My son’s old enough now to have asked me, “Dad, how does this investing thing work?”
Investing – What a beautiful thing! What a generous, sacrificial thing to do. If it were up to me, I’d have every single person invest a certain portion of their paycheck in a well hedged portfolio. Mandatory investments would be way better than mandatory taxes.
But all that’s not up to me.
People are free to spend and squander, as they should be. People are free to rack up debt to buy that 62-inch Television, and choose to be bound to slaving away just to pay the installments for years… as they should rightfully be.
Nevertheless, my own son is not going to be one of them. Ever since he started making sense of things… and started wanted things for himself… I have taught him the value of earning and saving.
Now, let’s not have any misconceptions. When I say saving, I don’t necessarily mean putting money in a bank account. And earning a meager interest that can never ever hope to beat inflation. That’s not what I mean by saving, and I would never recommend that to a friend, a relative or a client. Or my son. Especially my son.
And yet, even putting money in the bank is a much more superior move than squandering it on things we do not need. And by the way, if this makes you feel uncomfortable, good. Either you’ll leave this article for good, and continue squandering, or you will start thinking about what you can do differently. If you agree with me though, then welcome. You are exactly who I wrote this piece for…
But I digress.
As I was saying, I have taught him the value of earning, pulling his own weight, and building up a capital. Yes, that’s what I mean by saving… Building up a capital. You see, we do live in a capitalistic world. And it really helps to have a capital to make things happen. Things of significance. And I have ensured that my son understands this.
I made him work for his toys.
Now, some people call me a horrible father. After all, I had the money. Yet for every toy that my son ever got, he had to work hard.
Now, obviously, I didn’t make a nine-year-old work on a construction site. That would be horrible. But I didn’t just buy him a guitar when he wanted one. I made him read out a whole book to me – and explain the meaning and implications to me. Then I asked him relevant questions. Which lead to counter questioning from him. And we had healthy debate for weeks, sometimes months… as I taught my son things other kids twice his age don’t understand. In fact, I am rather proud that today he understands what most adults don’t. And he’s got more street smarts than a classroom full of Fine Arts majors put together. Physical activity in terms of sports or exercise got rewarded too.
I basically (intermittently) rewarded him for doing everything the right way. And punished him much more instantly for bad behavior. If he ever gets caught smoking, which he hasn’t done yet, he’ll owe me a thousand dollars.
Afterall, I am still the father – no matter how smart he’s gotten. And he still lives under my roof. So I make the laws.
Back to the story…
Once he’d read the whole book to me… I’d give him a pre-determined amount of money. And then it was up to him to decide what he wanted to do with it. He could buy any guitar of his choice, and he could buy it anywhere he wanted. Or he could buy something else. Or he could save up – in order to buy something else he’d want more.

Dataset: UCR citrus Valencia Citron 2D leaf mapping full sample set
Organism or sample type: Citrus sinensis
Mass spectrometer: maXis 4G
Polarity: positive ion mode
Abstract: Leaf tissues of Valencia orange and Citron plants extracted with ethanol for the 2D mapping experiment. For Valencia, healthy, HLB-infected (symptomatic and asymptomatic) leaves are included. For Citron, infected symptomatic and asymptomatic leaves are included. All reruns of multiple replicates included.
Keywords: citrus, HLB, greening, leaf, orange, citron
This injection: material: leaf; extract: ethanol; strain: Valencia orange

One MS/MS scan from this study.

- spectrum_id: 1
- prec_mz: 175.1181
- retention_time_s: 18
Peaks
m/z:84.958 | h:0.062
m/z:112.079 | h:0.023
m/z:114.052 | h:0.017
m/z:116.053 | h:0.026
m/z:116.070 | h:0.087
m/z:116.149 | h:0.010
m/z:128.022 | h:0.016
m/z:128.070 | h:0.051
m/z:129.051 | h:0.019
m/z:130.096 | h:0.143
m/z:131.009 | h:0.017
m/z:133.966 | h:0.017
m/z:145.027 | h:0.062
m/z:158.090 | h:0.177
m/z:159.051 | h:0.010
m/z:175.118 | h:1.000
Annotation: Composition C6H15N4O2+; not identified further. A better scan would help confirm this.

In other words, while I gave him suggestions, my son has always been free to do whatever he wanted with his money.
Pretty soon he learned the value of saving. Quite naturally, he didn’t want to have to read a new book everytime he wanted something big.
He’d earn money by doing things that we wanted him to do. A dollar for brushing his teeth twice a day… two dollars for finishing up his homework… fifty cents for making up his bed… a quarter for showering on time.
And when he started playing the violin somewhat seriously (yes, his passion guitar was short lived, and he has to buy his violins with more of his own hard earned money) I started paying him for practicing. For each hour that he practiced, I’d pay him two dollars.
By the time he was thirteen, his capital would put most adults’ bank accounts to shame. And I have never paid him exorbitant sums either.
Incidentally, I was myself thirteen years old when I did my first big business transaction.
Once he had all this money, he wanted advice about what to do with it. I’ve drilled it into his head that putting money in a bank account is basically murdering your own capital. And that the capital must be deployed elsewhere. Consequently I started teaching him the basics of investing.
Boiled down, there are four principles that he must adhere to all his life.
No matter what the economic conditions might be… no matter what kind of a turmoil the world might be going through… as long as he follows these four principles, he’ll be safe financially.
Without further ado, I want to present these four principles to you in a concise manner.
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I’ll see you inside
P.S. Now that my son has a bankroll, or a capital, or a respectable amount of savings… he wants to invest. And he’s asked me how to avoid the biggest mistakes that investors make.
I have therefore taught him four principles that will make him nearly invincible to financial crises of the world. I’d like to share those principles of investing with you. Just tell me where to send those to you, and I will send an email to you with the article in it.